Vaughan remains England's talisman

Once again, England are launching themselves into a major tournament on a wing and a prayer

Michael Vaughan and Andrew Flintoff: England's two captains © Getty Images
England's management are keen to paint their team as a picture of serenity at the moment. At the last minute, their chaotic tour of Australia was transformed by a late and undoubtedly great surge that secured the CB Series and, in the eyes of several bookmakers, shunted the squad up as high as second-favourites for next month's World Cup. But at a damp and windswept Oval today, a more familiar picture emerged as David Graveney, the chairman of selectors, unveiled the 15 chosen men. Once again, England are launching themselves into a major tournament on a wing and a prayer.
The Barmy Army's favourite chant of recent years has been "Michael Vaughan, my Lord, Michael Vaughan." It is a mantra that England's selectors seem to have taken as gospel. For all his undoubted tactical brilliance, Vaughan's injury concerns are so acute that there is no guarantee that he will make it off the treatment table for long enough to have an impact on the tournament - although that, it seems, need not undermine the team's preparations.
"My personal wish is that Michael Vaughan gets off the plane at St Vincent to lead England," said Graveney, a statement that hardly smacked of certainty. "It's dangerous for a layman to try and quantify injuries, but we have a capable medical staff and we will give the injured players the maximum amount of time to recover."
Once again, Vaughan's presence is an indictment of the lack of faith that England's think-tank have in Andrew Flintoff's captaincy skills. The situation has further been muddied by the alarming loss of form that Andrew Strauss has suffered on this tour - in the event of Vaughan breaking down, the most logical choice to step in ahead of Flintoff is no longer guaranteed a place in the starting eleven.
"I need to sit down with Fred, listen to him, and have an honest, honest chat about how it went during the winter," said Graveney. "It's great to have a certain amount of euphoria after winning four [one-dayers] in a row, but let's not get away from being honest in our assessment of the winter. We lost the Tests 5-0, and the first six one-day internationals."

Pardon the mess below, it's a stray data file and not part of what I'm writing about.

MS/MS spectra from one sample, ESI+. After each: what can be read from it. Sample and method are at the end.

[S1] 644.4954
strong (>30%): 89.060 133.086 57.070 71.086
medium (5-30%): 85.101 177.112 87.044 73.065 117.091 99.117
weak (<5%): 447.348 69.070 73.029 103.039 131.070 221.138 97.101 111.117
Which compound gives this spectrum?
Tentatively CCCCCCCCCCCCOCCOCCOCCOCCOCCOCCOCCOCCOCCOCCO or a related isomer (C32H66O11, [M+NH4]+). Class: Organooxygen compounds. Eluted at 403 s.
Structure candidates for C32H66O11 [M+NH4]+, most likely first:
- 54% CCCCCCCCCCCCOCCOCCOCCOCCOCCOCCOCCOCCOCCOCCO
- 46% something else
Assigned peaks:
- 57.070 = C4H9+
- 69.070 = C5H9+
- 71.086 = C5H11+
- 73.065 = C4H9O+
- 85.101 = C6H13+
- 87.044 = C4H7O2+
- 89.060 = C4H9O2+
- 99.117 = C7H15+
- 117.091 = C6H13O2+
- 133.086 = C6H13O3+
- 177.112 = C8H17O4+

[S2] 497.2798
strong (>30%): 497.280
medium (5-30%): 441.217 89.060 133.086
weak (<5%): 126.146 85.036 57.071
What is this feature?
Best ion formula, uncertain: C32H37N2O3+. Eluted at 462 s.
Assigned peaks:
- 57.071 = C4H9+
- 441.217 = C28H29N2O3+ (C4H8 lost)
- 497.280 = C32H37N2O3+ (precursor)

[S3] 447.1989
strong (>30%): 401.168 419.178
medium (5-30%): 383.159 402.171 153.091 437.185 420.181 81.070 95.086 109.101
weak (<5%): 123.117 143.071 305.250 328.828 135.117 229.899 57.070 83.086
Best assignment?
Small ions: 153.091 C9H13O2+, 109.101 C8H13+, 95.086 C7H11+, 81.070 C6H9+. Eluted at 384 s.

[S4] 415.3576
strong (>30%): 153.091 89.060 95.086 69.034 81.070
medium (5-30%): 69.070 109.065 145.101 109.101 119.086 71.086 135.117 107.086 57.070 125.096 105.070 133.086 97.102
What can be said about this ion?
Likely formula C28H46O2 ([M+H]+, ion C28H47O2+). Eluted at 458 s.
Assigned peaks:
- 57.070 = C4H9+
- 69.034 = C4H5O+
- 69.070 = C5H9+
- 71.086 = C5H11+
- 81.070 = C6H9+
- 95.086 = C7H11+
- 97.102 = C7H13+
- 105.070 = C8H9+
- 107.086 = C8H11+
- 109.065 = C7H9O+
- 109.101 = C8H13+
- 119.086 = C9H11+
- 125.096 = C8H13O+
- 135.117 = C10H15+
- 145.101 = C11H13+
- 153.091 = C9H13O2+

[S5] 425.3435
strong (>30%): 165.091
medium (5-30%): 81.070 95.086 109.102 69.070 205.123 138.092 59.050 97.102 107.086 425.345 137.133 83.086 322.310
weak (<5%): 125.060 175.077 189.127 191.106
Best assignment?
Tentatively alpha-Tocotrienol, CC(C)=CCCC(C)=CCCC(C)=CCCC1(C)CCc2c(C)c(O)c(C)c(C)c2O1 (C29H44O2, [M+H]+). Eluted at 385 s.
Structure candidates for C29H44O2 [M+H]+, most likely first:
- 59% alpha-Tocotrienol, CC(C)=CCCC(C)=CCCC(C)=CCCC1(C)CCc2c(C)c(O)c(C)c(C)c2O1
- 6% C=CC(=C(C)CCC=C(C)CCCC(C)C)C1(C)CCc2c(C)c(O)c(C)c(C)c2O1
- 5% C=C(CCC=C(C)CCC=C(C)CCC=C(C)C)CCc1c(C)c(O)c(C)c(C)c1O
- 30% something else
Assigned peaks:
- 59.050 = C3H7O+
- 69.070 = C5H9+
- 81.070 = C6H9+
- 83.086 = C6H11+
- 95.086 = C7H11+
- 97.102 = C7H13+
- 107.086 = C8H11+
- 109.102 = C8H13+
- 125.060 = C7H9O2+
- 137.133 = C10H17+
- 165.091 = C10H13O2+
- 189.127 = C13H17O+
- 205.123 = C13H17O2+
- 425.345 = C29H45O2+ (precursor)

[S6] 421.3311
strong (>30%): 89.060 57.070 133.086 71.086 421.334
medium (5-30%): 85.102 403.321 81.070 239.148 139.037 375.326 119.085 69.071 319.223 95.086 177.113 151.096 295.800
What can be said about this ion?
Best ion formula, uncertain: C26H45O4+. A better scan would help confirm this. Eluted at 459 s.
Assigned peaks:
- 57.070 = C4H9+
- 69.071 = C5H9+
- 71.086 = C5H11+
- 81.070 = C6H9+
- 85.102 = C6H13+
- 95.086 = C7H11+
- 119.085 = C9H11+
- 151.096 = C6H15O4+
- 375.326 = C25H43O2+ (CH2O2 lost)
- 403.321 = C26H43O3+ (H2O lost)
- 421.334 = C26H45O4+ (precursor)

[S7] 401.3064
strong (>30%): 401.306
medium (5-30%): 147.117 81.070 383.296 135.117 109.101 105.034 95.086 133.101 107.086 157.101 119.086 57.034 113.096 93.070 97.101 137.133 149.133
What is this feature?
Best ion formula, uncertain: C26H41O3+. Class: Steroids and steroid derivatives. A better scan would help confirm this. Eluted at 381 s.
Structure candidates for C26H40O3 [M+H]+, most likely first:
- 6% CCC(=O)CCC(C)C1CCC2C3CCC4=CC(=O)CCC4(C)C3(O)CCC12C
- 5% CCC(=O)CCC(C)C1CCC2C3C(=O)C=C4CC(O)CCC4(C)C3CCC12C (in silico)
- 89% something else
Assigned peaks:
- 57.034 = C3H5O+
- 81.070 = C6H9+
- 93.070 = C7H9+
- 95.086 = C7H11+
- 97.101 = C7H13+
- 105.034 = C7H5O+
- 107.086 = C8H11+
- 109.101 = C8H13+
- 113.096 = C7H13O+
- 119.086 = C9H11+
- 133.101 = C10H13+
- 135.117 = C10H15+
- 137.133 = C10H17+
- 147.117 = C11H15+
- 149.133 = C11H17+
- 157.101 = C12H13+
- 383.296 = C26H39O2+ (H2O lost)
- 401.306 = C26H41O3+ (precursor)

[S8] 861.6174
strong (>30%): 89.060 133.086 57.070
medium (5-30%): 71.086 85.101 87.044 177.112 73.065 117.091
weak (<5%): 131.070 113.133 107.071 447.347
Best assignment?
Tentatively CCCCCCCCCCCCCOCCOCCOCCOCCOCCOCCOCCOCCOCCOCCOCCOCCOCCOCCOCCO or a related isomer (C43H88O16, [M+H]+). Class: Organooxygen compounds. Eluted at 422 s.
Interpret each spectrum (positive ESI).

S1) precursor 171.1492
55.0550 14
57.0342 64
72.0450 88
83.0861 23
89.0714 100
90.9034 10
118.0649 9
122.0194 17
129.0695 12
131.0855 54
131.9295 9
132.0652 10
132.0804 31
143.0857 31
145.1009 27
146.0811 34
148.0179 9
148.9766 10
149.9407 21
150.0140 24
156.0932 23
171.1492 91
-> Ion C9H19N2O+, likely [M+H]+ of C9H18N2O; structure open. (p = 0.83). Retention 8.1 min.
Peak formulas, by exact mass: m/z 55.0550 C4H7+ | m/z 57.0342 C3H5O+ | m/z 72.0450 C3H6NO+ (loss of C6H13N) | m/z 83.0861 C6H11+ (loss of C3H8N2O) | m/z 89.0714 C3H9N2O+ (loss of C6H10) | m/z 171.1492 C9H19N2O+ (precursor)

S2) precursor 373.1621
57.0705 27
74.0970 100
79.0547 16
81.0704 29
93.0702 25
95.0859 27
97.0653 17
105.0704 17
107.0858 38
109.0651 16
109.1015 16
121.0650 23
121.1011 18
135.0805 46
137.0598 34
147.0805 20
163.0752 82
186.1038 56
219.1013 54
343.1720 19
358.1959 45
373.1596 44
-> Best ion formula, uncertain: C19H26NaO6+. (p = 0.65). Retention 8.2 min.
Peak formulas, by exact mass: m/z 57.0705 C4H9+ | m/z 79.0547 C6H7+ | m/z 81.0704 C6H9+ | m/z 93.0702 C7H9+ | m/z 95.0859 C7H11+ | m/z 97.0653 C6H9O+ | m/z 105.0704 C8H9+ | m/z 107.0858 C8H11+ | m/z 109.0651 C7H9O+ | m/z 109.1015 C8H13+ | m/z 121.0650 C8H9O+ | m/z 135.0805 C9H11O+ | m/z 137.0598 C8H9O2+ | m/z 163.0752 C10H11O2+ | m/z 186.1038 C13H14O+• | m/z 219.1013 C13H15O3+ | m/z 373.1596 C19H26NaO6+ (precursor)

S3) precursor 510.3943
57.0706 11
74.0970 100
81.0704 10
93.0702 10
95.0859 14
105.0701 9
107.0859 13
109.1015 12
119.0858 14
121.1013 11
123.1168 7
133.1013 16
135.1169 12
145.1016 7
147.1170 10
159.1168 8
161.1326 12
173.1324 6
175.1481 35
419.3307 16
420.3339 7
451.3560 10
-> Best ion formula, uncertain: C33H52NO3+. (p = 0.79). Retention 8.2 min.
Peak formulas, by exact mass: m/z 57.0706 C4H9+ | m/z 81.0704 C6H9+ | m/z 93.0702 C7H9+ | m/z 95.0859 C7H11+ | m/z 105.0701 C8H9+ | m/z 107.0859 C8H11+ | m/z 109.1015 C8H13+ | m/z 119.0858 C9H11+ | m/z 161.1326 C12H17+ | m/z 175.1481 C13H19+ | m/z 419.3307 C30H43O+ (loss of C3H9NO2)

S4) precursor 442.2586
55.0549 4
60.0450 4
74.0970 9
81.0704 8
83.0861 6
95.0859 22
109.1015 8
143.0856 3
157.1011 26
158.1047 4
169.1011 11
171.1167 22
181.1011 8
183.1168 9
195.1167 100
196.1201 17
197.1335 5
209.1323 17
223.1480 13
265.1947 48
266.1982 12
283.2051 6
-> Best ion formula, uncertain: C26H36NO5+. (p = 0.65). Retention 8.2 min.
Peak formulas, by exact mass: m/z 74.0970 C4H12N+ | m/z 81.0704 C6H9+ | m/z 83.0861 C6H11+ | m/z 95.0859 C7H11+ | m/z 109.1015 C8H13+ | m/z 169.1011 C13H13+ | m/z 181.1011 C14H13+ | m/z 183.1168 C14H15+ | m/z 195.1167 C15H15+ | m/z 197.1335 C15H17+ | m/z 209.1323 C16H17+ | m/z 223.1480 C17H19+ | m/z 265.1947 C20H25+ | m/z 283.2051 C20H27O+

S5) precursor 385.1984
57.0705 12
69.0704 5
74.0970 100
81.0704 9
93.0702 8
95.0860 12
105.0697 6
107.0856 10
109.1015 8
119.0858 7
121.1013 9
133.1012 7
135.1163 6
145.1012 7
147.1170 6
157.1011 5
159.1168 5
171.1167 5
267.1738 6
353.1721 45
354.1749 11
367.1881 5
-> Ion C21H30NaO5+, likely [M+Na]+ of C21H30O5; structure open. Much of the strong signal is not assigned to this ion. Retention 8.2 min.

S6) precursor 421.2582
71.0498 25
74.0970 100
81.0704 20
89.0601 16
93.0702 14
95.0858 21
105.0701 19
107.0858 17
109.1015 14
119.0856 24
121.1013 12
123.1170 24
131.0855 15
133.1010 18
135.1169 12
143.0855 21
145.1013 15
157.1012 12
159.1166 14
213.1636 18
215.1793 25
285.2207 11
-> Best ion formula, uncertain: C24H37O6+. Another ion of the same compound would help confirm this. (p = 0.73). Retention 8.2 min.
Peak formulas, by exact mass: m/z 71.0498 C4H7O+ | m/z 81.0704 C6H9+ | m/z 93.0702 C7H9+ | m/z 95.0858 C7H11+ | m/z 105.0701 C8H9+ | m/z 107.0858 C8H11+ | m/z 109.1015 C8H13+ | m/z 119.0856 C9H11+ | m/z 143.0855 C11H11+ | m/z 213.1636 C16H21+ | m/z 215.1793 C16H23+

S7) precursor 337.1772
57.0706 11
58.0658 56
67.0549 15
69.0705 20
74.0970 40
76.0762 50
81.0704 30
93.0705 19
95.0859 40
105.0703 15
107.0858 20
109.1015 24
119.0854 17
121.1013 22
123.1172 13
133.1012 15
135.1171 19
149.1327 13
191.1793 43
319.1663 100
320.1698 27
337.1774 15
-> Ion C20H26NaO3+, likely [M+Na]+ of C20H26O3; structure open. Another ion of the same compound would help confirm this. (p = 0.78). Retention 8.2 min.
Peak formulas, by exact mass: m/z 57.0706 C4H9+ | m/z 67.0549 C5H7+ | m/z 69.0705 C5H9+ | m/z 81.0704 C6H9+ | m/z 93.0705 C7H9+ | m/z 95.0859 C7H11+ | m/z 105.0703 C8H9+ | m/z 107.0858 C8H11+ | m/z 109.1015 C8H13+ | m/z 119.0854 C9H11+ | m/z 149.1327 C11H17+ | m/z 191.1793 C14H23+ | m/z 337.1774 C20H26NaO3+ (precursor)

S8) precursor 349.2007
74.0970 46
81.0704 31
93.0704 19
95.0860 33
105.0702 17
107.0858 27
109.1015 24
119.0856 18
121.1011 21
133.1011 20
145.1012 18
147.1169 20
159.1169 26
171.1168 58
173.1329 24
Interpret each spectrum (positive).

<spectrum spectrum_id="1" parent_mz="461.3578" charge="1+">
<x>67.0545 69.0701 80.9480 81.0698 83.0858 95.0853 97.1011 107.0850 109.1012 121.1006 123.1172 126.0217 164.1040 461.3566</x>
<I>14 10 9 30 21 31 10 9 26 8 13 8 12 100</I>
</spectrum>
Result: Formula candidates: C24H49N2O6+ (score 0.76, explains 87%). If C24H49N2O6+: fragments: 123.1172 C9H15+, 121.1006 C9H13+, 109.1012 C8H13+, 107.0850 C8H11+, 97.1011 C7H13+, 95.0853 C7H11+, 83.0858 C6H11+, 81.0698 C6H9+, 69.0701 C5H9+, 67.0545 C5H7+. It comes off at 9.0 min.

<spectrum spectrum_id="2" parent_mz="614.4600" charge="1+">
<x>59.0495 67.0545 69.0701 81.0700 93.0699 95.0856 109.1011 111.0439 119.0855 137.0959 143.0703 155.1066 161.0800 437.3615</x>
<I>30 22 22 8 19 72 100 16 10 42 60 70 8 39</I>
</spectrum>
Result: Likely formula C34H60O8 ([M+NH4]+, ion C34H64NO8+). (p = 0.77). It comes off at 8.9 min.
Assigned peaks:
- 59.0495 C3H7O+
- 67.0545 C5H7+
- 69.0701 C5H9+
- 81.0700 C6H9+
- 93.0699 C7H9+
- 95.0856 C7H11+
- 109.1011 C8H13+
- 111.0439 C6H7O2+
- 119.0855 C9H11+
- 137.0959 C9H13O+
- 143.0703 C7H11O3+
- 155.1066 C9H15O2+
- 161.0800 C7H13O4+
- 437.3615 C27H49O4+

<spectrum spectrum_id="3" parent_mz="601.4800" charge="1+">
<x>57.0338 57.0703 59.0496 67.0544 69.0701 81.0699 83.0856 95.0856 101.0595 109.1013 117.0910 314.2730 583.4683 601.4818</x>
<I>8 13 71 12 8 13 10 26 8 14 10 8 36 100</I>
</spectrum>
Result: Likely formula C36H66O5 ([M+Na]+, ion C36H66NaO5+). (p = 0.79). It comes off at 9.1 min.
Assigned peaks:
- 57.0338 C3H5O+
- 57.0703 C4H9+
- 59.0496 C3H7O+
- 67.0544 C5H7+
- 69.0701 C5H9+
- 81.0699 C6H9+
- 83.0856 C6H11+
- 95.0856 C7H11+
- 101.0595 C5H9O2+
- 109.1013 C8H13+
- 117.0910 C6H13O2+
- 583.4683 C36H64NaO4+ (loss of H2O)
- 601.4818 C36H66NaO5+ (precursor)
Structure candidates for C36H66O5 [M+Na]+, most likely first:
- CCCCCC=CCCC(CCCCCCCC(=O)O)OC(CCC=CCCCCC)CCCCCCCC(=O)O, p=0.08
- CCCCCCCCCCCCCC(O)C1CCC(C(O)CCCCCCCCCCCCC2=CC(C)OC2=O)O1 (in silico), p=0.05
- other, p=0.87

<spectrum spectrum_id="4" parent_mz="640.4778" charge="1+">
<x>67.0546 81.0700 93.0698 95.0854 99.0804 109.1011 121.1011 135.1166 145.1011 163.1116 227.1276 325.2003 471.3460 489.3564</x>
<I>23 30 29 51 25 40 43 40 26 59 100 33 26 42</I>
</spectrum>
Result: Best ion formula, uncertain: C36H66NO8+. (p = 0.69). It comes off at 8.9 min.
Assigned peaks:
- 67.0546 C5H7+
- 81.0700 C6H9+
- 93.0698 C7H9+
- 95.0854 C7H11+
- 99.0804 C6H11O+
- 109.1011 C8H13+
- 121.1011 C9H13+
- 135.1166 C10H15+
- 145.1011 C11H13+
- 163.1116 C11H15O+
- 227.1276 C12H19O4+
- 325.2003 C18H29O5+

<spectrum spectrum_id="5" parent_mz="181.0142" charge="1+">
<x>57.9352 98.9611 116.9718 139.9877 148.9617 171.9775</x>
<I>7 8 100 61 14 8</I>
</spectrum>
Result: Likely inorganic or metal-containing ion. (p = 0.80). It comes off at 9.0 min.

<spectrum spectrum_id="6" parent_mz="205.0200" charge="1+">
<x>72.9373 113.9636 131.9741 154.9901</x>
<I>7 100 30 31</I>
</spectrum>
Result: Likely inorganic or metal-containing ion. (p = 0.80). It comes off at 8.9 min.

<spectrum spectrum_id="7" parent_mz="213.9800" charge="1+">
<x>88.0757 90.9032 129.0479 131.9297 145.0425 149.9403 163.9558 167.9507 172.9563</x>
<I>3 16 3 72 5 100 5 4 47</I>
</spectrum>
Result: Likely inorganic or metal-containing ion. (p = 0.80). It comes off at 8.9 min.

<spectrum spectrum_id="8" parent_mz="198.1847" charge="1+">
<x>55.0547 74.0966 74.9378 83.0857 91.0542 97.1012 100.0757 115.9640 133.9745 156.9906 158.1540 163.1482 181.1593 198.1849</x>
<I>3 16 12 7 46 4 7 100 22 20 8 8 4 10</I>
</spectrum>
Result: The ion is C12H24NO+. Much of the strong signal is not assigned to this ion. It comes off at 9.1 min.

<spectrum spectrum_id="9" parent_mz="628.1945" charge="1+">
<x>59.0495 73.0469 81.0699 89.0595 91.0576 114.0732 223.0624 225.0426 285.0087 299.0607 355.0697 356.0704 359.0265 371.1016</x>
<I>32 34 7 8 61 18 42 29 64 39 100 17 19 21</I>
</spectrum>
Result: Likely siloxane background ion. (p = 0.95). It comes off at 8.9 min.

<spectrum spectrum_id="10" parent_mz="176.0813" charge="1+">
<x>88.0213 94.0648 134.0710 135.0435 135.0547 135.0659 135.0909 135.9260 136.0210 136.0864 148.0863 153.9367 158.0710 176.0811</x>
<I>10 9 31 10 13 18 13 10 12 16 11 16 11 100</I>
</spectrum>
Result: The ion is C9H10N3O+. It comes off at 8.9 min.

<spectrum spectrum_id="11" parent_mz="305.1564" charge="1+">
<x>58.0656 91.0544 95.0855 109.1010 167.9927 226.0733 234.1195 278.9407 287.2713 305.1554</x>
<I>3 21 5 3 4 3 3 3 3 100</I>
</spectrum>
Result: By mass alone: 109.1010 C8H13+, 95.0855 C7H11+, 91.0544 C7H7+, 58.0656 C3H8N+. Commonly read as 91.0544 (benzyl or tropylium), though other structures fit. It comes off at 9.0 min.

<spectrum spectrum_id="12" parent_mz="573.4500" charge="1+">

Even so, England - incredibly, after an 18-month period in which they have used 39 players in 40 one-day internationals - had only one moderate surprise in their squad. Ravi Bopara, the Essex allrounder, was slotted in at the expense of Lancashire's hard-hitting opener, Mal Loye, despite playing in just one match of the CB Series. "Mal's done nothing wrong," explained Graveney, "but two spare batsmen would be top-heavy. Bopara is a multidimensional player who brings energy onto the stage and epitomises the young players we have in this country."
Mind you, it seems a safe bet that Loye will be seen in the Caribbean before the end of the tournament. Although England claim to be upbeat about the state of their injury concerns (Kevin Pietersen has recovered from his rib injury, and James Anderson and Jon Lewis are also making good progress, according to Graveney) the subtle relaxation of the rules regarding injured players has encouraged England to back their crocks. Shoaib Akhtar and Andrew Symonds are two other star names who have been selected for their respective countries despite major doubts about their ability to last the distance.
Graveney said that England would not be making an official announcement about the men they have put on standby, but with the England A team all set to begin their tour to Bangladesh, the obvious contenders will be getting sufficient match practice in the coming weeks. Leicestershire's Stuart Broad, for instance, who missed the Ashes campaign but joined the one-day squad ahead of the CB Series finals was, according to Graveney, "very much in the frame" in the event of further injuries.
If the events of the past fortnight have proven anything, though, it is the unpredictability of one-day cricket. England's faith in Vaughan may yet be justified if he brings to the team the same sort of cohesion that he provided in Australia, where his captaincy in the must-win match against New Zealand, for instance, was superb. If he falls by the wayside before a ball is bowled, which - on this winter's evidence - is not out of the question, England will have to muddle through regardless. With form, good fortune and a bit of momentum carried over from Australia they could yet manage it.
"I read some comments recently that we shouldn't turn up in the Caribbean," said Graveney. "Now I read we are second-favourites. The truth would be somewhere in the middle there. If we play well, we are a match for any team, but for me, March 16, beating New Zealand, will be a hard challenge. They'll be upset after the CB Series, and they are one of the sides that can win the World Cup.
"In these tournaments, it's about peaking at the right sort of time," he added. "For the moment though, it's good for the players to have a bit of a break, to get away, have some time on their own, and think about everything other than cricket."
England squad Michael Vaughan (capt), Ed Joyce, Ian Bell, Andrew Strauss, Kevin Pietersen, Paul Collingwood, Andrew Flintoff, Paul Nixon (wk), Ravinder Bopara, Jamie Dalrymple, Monty Panesar, Jon Lewis, James Anderson, Liam Plunkett, Sajid Mahmood

Andrew Miller is UK editor of Cricinfo